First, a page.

806-317-8639 [email protected]


A woman was at the center of this feud in early twentieth-century Texas, a love triangle in which two wealthy cattle ranchers fought over who would win her back – the husband or the lover.  The feud might have started, innocently enough, years before when the two men, John Beal Sneed and Albert Boyce, Jr., vied for the attention of Miss Lenora (Lena) Snyder while attending Southwest University in Georgetown, Texas.

John Sneed won her hand in marriage, but after twelve years of marriage Lena wanted a divorce – and with good reason in her estimation as she had been carrying on an affair with none other than her husband’s college rival, Albert Boyce, Jr.  Sneed, a cattle buyer and lawyer (Princeton graduate) reacted by committing his wife to a sanitarium in Fort Worth to treat her “moral insanity”.  One source related that Lena was treated with calomel (mercury chloride).  It had been common practice in the nineteenth and into the first part of the twentieth century to treat people in the advanced stages of syphilis, which typically would be accompanied by mental illness.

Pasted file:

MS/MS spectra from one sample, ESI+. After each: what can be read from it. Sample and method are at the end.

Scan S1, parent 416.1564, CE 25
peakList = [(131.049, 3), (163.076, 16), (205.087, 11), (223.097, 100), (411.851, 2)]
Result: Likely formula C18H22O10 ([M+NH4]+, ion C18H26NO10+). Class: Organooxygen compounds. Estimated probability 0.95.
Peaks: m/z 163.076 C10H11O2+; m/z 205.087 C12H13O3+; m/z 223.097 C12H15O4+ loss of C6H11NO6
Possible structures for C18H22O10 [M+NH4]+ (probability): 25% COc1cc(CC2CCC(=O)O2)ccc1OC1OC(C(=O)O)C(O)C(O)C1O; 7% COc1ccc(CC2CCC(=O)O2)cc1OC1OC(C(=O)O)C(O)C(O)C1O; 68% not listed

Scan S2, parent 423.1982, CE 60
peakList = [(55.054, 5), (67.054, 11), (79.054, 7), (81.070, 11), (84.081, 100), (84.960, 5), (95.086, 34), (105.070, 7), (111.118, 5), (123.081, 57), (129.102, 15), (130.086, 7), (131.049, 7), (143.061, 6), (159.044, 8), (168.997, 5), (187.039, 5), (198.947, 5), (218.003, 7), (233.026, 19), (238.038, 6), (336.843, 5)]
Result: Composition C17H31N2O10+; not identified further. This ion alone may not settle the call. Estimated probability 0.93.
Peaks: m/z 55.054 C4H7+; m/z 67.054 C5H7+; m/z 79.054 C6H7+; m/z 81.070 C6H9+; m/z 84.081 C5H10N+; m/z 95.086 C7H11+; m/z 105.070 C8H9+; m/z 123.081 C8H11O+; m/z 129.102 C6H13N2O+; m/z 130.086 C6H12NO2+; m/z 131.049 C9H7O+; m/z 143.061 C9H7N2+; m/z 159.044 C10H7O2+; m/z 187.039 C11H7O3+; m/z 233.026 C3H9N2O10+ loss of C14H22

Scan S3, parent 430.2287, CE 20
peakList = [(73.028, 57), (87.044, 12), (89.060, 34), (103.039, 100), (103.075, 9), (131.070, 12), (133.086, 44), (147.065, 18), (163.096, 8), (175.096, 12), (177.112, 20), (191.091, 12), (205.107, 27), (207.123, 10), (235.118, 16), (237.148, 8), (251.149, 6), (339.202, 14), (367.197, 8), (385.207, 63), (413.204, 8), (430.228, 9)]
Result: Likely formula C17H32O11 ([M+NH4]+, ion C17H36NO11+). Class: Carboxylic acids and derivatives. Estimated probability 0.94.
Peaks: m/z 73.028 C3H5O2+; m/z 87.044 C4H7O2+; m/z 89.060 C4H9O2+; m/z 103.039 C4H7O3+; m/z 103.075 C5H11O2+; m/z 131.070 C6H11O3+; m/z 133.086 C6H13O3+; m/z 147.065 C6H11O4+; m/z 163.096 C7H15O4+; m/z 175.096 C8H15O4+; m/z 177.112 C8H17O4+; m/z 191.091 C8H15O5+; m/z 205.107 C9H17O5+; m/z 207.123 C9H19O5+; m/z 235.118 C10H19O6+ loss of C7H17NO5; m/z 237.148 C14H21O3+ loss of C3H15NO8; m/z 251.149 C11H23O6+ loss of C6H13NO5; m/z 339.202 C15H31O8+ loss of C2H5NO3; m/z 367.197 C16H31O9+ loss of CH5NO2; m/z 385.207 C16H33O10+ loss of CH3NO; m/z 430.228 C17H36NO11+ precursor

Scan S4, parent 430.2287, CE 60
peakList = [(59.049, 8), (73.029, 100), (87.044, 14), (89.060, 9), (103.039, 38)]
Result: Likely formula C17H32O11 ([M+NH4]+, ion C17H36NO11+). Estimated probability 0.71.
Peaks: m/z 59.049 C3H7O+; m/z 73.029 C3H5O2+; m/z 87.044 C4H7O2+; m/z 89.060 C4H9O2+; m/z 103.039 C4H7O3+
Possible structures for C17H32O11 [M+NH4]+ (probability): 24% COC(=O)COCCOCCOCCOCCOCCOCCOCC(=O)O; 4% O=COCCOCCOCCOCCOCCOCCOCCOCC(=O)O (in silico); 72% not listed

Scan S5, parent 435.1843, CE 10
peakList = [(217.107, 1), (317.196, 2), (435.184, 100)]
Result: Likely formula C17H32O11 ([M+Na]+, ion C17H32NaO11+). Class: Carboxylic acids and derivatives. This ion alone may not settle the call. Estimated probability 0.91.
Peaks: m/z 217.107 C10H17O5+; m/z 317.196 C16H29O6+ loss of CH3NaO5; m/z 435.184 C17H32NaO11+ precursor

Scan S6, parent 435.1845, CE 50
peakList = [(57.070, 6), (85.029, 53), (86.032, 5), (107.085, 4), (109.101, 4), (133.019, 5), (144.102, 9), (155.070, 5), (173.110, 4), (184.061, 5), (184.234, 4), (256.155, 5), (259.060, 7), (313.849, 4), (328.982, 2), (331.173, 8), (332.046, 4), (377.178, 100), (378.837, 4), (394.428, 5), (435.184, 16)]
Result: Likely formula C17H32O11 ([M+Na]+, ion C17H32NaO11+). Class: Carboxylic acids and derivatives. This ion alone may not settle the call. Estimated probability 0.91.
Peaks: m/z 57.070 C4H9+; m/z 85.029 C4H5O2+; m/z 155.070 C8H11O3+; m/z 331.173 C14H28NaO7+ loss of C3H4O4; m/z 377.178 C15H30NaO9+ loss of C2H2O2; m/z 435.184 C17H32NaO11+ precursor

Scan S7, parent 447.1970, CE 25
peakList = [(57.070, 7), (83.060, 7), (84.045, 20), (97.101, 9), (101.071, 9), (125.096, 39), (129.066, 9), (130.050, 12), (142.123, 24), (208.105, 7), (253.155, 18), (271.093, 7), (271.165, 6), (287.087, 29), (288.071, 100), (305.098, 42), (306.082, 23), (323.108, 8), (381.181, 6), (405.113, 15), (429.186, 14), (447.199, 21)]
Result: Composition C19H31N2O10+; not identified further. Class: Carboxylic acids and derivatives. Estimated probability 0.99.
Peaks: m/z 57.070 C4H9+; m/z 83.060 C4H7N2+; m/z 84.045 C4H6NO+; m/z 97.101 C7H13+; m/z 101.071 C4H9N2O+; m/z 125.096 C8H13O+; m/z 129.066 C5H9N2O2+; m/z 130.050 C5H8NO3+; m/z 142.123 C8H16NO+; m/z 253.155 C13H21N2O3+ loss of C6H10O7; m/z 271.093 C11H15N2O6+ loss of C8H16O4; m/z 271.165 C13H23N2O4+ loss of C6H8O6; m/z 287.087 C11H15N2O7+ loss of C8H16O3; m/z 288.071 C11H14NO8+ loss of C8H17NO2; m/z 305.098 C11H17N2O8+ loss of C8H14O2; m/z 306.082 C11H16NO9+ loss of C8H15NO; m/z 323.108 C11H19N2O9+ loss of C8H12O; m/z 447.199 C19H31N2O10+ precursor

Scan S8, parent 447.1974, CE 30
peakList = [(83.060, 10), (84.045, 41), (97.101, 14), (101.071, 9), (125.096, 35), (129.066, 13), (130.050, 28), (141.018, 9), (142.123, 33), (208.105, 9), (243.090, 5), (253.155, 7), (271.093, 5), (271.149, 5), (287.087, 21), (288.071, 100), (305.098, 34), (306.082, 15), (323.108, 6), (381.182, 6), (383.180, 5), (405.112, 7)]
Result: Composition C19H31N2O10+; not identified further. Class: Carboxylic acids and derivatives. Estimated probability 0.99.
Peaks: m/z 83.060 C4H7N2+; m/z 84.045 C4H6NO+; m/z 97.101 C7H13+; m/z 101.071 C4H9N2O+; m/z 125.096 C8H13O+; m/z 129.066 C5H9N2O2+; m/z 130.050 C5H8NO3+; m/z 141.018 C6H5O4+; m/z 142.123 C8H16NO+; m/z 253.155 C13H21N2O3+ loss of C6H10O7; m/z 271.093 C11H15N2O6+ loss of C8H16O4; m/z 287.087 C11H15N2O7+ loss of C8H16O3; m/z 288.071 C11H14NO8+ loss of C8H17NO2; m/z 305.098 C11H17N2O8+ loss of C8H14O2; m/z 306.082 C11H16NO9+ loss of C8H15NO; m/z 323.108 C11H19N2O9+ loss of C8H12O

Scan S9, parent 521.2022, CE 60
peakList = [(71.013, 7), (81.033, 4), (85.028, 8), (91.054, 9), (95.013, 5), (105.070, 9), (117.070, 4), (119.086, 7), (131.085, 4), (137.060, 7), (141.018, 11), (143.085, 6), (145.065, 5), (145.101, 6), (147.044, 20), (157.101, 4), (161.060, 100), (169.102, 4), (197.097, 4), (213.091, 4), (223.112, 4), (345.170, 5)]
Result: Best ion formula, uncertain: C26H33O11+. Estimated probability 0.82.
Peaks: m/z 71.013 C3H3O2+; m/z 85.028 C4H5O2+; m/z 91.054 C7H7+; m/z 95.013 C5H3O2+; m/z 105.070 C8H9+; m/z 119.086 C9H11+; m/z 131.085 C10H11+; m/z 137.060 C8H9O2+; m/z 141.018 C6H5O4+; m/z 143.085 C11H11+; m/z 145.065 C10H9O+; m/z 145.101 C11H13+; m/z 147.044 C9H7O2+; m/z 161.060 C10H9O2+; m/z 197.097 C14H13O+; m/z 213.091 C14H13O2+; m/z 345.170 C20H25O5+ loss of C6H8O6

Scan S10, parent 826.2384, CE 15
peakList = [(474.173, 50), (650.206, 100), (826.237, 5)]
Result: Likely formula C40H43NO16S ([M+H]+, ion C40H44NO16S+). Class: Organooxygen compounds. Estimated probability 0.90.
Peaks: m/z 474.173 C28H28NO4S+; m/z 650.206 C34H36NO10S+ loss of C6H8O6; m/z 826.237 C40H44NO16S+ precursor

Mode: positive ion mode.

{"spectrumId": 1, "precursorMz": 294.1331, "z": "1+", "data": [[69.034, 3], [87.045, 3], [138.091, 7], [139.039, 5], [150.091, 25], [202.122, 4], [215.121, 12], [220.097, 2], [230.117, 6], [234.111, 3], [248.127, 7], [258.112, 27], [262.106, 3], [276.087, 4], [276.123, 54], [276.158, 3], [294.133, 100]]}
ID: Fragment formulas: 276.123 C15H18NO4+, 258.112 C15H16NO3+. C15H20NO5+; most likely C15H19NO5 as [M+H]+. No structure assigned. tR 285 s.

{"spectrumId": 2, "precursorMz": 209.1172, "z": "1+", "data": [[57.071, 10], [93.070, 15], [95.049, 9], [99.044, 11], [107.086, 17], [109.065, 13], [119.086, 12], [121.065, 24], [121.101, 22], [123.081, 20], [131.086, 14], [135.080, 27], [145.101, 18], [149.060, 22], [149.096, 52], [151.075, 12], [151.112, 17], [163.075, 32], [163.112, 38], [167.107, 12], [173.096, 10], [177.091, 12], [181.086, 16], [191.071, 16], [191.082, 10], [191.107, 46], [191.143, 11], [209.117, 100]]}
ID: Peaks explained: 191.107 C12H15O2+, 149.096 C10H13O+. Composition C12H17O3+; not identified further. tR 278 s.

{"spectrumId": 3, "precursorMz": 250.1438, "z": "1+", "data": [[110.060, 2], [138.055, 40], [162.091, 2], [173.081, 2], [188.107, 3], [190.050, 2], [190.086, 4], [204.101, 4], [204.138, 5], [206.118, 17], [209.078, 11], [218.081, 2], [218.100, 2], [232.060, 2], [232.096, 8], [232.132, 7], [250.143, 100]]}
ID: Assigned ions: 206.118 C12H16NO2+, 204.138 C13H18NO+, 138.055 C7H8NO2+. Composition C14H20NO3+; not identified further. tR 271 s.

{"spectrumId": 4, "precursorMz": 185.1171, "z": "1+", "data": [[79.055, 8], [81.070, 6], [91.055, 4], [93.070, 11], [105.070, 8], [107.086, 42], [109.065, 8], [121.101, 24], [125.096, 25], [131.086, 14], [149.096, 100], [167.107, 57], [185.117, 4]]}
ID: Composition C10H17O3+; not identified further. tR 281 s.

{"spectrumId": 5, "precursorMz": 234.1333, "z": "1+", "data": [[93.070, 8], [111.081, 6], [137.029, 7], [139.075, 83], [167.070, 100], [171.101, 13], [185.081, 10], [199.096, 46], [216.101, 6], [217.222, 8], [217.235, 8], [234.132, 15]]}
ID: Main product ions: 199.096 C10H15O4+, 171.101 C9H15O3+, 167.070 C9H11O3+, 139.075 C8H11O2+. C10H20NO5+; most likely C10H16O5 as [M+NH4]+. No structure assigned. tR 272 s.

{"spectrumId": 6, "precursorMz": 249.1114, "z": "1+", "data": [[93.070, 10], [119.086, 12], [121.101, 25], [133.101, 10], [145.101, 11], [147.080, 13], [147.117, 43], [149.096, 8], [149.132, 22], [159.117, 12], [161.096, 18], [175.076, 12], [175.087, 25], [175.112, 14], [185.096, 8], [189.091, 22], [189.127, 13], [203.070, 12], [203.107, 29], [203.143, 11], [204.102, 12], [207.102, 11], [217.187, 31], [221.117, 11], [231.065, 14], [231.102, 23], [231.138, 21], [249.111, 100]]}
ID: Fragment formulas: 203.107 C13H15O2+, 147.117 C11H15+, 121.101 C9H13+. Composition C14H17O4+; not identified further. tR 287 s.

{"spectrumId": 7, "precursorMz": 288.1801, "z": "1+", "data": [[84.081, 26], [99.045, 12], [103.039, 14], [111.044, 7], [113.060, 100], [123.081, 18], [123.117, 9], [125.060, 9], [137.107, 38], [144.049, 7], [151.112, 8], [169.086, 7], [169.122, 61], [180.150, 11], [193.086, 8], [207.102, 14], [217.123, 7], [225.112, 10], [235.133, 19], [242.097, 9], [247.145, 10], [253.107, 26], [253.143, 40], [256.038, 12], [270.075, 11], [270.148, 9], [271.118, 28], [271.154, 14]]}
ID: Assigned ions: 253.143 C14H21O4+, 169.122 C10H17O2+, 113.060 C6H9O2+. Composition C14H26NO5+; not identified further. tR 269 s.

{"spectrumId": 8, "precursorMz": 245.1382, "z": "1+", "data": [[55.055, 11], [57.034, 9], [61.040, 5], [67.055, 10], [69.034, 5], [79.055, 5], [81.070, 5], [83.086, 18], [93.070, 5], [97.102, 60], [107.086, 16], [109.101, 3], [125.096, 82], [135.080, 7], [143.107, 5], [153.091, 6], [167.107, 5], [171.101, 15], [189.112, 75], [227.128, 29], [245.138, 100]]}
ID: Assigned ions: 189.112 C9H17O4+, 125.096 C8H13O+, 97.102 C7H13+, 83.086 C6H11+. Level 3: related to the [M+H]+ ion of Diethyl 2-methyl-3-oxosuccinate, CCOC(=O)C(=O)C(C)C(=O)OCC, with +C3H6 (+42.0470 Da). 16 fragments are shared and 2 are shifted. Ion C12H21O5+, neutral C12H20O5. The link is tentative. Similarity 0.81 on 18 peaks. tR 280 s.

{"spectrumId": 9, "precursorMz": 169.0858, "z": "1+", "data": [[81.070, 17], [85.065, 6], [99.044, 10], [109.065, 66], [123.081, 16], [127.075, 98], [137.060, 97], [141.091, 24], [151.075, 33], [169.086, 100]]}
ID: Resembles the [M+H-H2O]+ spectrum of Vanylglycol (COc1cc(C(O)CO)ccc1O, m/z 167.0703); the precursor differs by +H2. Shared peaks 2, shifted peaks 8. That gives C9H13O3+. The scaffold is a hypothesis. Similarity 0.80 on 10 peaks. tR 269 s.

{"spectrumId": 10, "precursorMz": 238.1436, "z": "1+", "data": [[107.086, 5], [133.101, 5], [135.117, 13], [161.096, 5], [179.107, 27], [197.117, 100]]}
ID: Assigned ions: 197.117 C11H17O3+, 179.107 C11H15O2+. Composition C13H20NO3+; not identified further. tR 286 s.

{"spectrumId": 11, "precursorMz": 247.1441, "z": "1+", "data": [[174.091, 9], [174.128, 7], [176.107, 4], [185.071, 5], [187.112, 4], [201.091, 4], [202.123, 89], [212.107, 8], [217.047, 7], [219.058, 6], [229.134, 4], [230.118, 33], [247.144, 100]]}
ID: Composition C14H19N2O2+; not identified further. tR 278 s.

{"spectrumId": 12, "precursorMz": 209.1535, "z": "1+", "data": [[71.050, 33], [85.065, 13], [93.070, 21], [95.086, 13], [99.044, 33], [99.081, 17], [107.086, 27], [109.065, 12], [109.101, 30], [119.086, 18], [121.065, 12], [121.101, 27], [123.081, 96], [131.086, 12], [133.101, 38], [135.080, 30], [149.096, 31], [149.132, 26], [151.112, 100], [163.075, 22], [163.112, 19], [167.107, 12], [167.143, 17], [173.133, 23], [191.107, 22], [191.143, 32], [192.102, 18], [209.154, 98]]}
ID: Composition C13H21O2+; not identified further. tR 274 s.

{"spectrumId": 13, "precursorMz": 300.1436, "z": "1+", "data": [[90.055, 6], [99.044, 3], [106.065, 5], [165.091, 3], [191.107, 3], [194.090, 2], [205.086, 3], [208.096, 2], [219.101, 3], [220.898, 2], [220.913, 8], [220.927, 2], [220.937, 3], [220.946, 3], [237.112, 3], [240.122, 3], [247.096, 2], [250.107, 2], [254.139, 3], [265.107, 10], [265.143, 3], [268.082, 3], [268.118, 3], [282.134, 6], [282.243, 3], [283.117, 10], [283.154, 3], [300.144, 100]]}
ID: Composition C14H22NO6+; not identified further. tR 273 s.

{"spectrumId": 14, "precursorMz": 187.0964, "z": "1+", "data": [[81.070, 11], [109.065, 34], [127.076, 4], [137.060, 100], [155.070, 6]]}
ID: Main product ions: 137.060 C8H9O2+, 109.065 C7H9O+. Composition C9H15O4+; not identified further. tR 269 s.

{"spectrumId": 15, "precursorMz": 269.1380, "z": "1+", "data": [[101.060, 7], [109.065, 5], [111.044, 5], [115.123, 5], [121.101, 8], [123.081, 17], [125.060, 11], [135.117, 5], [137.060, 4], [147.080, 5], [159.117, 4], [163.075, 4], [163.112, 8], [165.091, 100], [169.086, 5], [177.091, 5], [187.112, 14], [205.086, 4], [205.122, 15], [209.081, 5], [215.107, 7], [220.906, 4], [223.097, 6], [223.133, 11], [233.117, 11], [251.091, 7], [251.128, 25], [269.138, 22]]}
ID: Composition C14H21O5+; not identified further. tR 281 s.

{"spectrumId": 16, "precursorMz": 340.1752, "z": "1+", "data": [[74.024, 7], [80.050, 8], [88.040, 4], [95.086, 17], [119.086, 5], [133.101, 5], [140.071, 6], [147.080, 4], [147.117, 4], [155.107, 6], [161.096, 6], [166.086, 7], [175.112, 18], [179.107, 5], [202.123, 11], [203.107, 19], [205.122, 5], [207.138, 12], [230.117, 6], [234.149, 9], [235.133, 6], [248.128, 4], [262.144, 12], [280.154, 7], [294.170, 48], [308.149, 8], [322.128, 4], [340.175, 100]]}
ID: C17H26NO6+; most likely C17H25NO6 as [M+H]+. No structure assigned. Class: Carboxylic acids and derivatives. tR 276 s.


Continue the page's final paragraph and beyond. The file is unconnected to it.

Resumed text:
This extensive, four-part article is no longer available at the web site.  It will, however, be republished in a future issue of Digging History Magazine, complete with footnotes and sources.  In the meantime, I invite you to check out Digging History Magazine.  Since January 2018 new articles are published in a digital magazine (PDF) available by individual issue purchase or subscription (with three options).  Most issues run between 70-85 pages, filled with articles of interest to history-lovers and genealogists — it’s all history, right? 🙂  No ads — just carefully-researched, well-written stories, complete with footnotes and sources.

Want to know more or try out a free issue? You can download either (or both) of the January-February 2019 and March-April 2019 issues here:  https://digging-history.com/free-samples/

Thanks for stopping by!



Text copying not allowed. Please contact us for permission.